5 (Free) Ways to Make After School Meaningful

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Riding bikes, learning to navigate the neighborhood and play with other kids builds confidence and executive functioning skills.

After school hours are busy—rushing from sports to homework, dinner and bedtime. Your child may or may not have work to do, depending on where your school stands on homework, so you have an hour or two each day of family time. You don’t want to spend a lot of money, and you want what happens during that time to spill over into school.

Here are five enriching, fun, and cheap ways to spend those after school hours.

Active Reading

Active Reading is reading with your child instead of to them using the ABCs of Active Reading: Ask questions, Build vocabulary, and make Connections. School-aged children who can read on their own should be read to. Read aloud engages kids in books they can’t read on their own, builds their vocabulary and broadens their reading experiences.

To do Active Reading:

  • Ask open-ended questions: What’s happening? What did you learn? What do you think will happen next?
  • Build vocabulary: Talk about words that we see in books, but don’t usually use in conversation. Words like “giddy” or “ecstatic” for happy.
  • Make Connections: Link your child’s knowledge to the story with questions: What do you already know about this topic? What happened in the last chapter that could predict this event?

The School Payoff

Doing Active Reading with your child prepares them for better reading comprehension. They’ll use the vocabulary and thinking skills while reading with you in their reading at school.

Time Outside

This isn’t about structure, but running around playing tag, biking around the neighborhood or digging a hole in the garden. Rally the kids in the neighborhood for a game of kick-the-can, or set your kids free in the yard with some shovels and buckets of water.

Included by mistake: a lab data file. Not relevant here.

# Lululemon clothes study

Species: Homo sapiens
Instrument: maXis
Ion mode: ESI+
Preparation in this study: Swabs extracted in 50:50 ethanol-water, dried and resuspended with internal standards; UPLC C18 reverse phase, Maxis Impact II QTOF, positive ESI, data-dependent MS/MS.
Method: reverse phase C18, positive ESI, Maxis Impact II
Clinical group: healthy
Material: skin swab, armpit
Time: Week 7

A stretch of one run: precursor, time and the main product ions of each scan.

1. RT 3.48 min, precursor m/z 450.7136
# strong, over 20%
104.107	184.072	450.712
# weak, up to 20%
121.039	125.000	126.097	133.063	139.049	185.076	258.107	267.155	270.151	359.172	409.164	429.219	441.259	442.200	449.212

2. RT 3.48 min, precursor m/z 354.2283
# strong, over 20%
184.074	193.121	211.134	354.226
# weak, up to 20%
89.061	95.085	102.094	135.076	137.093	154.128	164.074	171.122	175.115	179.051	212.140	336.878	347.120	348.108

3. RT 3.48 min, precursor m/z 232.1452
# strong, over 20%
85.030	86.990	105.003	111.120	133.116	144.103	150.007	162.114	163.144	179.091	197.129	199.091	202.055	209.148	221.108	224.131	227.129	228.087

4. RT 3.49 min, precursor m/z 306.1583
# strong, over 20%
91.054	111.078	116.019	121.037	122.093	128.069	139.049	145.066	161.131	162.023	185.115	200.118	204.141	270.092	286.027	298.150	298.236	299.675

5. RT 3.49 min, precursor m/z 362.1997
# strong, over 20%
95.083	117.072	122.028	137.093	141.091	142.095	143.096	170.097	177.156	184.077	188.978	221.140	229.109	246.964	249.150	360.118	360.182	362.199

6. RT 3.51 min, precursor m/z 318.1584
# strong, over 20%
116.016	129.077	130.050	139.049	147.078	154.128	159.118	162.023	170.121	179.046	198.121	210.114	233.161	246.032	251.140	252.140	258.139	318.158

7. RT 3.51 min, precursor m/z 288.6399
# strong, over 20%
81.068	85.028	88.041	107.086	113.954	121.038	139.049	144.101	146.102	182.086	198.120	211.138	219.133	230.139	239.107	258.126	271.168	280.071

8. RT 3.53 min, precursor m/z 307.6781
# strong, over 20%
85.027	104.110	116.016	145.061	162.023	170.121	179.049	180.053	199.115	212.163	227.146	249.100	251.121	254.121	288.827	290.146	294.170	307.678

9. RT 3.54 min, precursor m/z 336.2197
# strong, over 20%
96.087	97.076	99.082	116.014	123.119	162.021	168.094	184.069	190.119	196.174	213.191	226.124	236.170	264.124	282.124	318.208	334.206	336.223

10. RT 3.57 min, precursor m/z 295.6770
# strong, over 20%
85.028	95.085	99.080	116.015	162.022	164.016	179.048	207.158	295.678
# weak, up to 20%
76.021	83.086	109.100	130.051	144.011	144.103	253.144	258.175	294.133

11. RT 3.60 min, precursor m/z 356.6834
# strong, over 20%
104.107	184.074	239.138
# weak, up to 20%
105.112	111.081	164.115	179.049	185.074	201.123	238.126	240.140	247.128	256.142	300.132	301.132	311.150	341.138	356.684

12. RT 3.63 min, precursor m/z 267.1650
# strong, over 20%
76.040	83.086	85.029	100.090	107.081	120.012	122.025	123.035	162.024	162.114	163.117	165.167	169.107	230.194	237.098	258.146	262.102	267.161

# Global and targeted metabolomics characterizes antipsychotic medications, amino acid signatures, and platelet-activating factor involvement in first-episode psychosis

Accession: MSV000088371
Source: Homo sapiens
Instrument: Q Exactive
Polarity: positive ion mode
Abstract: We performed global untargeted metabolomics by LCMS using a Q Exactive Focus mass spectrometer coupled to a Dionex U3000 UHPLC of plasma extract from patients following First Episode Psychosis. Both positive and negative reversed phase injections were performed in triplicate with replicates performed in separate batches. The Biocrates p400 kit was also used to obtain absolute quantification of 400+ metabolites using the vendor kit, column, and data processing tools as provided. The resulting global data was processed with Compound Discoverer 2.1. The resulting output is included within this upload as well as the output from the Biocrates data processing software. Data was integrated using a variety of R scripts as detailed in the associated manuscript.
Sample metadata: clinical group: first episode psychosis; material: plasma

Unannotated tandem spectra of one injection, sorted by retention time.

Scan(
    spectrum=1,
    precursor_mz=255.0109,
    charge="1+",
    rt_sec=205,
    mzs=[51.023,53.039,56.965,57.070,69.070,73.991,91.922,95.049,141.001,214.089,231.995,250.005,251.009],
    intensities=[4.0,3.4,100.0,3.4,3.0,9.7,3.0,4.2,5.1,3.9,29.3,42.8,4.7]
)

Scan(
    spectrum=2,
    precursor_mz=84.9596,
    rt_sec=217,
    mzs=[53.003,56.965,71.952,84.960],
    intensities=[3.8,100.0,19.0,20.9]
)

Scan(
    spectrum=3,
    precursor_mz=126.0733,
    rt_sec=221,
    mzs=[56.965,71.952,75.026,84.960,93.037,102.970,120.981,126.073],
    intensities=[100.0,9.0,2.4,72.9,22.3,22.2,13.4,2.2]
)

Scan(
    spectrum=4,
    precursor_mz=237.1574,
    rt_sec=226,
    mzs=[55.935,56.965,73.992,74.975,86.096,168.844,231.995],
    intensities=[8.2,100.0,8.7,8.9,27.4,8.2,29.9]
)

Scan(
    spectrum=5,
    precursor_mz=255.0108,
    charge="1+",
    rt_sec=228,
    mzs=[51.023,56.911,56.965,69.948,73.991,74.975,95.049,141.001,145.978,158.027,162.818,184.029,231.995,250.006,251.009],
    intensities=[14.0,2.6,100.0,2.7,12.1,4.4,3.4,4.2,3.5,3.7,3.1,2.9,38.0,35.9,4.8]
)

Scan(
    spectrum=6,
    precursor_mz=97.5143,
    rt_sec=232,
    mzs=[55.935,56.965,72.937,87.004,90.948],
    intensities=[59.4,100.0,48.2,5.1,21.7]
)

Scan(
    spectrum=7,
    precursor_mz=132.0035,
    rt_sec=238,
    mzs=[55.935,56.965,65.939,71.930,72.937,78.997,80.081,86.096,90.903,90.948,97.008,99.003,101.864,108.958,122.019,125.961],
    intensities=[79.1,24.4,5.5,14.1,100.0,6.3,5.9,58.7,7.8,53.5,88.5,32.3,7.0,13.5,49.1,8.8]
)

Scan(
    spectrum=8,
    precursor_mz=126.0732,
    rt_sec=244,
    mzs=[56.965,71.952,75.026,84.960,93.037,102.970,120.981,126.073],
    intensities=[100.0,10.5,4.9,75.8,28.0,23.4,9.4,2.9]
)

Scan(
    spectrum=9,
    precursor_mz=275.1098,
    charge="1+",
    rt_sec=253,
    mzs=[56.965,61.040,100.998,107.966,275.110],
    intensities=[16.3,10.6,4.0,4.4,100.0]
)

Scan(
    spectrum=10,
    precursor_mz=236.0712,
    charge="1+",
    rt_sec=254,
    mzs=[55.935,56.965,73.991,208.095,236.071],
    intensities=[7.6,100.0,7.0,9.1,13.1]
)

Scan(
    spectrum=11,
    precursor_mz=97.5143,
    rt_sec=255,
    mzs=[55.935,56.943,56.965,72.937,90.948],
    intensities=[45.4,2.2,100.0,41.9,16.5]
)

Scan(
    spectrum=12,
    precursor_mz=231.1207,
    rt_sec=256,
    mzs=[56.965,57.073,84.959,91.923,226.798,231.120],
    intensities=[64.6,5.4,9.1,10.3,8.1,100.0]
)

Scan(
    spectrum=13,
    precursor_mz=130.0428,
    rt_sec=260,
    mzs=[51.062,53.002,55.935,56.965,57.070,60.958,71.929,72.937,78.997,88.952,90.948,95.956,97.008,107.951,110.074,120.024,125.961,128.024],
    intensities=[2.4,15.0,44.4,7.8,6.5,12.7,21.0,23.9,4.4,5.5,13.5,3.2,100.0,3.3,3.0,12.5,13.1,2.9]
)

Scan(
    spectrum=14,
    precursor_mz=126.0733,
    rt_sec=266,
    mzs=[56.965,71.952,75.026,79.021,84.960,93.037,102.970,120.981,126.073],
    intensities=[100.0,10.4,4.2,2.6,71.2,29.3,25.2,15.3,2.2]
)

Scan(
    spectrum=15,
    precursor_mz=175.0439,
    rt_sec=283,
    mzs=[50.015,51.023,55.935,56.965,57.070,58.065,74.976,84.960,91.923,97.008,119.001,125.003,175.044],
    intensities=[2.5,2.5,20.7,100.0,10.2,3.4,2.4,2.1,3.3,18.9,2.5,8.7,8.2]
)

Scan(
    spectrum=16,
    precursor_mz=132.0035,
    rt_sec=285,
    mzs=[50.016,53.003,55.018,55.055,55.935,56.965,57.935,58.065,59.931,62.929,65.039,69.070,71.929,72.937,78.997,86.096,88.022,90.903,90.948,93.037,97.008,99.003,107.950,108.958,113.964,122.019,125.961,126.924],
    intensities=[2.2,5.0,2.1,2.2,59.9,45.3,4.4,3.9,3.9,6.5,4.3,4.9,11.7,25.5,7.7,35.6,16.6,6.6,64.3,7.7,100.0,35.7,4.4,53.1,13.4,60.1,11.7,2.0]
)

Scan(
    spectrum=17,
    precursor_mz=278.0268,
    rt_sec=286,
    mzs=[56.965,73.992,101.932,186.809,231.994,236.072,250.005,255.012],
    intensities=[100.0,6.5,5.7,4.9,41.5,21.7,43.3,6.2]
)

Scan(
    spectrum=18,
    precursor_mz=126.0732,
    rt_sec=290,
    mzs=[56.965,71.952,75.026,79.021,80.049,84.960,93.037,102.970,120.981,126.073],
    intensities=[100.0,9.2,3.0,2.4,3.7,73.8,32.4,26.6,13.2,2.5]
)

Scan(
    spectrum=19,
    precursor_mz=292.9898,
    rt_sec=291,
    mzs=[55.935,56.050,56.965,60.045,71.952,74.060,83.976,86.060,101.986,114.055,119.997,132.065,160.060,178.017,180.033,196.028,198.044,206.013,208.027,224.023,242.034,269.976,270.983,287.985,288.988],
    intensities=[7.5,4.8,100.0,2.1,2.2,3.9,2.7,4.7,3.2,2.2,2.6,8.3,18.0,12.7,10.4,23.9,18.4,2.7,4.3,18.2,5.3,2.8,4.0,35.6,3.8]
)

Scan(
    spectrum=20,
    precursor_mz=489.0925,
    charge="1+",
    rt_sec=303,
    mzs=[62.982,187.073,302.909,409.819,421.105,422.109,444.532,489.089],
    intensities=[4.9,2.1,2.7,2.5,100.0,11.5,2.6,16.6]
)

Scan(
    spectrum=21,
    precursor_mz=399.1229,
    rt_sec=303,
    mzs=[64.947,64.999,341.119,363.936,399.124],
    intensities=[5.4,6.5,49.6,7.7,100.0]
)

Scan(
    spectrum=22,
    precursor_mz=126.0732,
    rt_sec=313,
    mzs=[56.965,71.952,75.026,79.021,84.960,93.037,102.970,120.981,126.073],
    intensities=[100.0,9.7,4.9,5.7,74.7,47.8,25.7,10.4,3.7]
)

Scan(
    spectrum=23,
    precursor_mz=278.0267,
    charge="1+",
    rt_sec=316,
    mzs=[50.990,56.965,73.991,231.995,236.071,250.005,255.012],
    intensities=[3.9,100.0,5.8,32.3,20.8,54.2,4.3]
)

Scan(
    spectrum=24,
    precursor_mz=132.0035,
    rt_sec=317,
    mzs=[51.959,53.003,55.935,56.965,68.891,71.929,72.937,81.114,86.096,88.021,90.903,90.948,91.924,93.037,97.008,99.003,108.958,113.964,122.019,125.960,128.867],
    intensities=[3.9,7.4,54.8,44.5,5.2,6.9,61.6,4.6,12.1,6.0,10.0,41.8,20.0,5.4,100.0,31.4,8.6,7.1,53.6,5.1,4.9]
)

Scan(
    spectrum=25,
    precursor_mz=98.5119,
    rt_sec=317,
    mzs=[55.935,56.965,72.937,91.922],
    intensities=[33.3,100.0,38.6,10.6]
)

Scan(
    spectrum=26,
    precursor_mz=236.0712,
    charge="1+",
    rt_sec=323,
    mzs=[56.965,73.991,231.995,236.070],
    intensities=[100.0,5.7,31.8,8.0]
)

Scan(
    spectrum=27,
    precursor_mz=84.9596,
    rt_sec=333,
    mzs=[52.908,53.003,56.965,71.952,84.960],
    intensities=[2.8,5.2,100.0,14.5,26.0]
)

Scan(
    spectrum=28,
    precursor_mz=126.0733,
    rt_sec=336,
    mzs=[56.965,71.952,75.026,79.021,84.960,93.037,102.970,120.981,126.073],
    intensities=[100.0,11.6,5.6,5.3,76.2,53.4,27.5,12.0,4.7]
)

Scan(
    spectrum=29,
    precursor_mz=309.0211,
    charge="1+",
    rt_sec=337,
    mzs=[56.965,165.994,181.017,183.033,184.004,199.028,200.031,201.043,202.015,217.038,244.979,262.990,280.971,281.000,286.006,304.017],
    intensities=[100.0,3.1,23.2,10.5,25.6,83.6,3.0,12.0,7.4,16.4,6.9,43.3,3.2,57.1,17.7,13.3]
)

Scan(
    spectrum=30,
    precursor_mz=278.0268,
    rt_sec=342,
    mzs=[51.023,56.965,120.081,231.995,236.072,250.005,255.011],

The School Payoff

Executive function skills help us plan, prioritize, communicate, and complete tasks. Think: the skills kids use to play together, or create and implement a plan. When they have a project to complete at school, having executive functioning skills makes it that much easier.

Build Background Knowledge

Background knowledge is all the information your child knows from their experiences. Visit museums and art galleries, see plays together, and create hands-on experiences (this could be as easy as drawing the moon each night to track its phases, or recording weather each afternoon to notice patterns).

The School Payoff

Background knowledge helps your child understand what they read, particularly nonfiction. Think of it as the glue that helps your child connect new information with old, giving them a better understanding of new ideas they come across in school.

Puzzle Time

Puzzles — jigsaw, mazes, crosswords — are a great way to build problem-solving, hand-eye coordination, and fine-motor development skills. To get puzzles on the cheap, see if you can do a puzzle exchange with friends, or scout out old puzzles at thrift stores.

The School Payoff

A main benefit of doing puzzles is developing your child’s ability to make choices and apply a strategy to solve a problem and stick with it when they get stuck, even if its creating an image of a jungle one piece at a time. This will come in handy when they have to stick with a problem at school.

Boredom

When your kids come at you with pleas to rescue you from boredom, resist! Being bored forces your child to use their imagination, create their own fun and discover new interests.

The School Payoff

It’s a fact: Sometimes school is boring. And, sometimes your child will have to create their own fun or discover a new interest when they’re assigned a project. The better they are at coming up with ways to engage their brain, the better they can make any situation feel relevant and engaging.

 

Samantha Cleaver, PhD, is a middle school teacher in Charlotte and the author of "Read with Me: Engaging Your Young Child in Active Reading." She has three kids who and can be found doing puzzles or taking her kids on bike rides after school.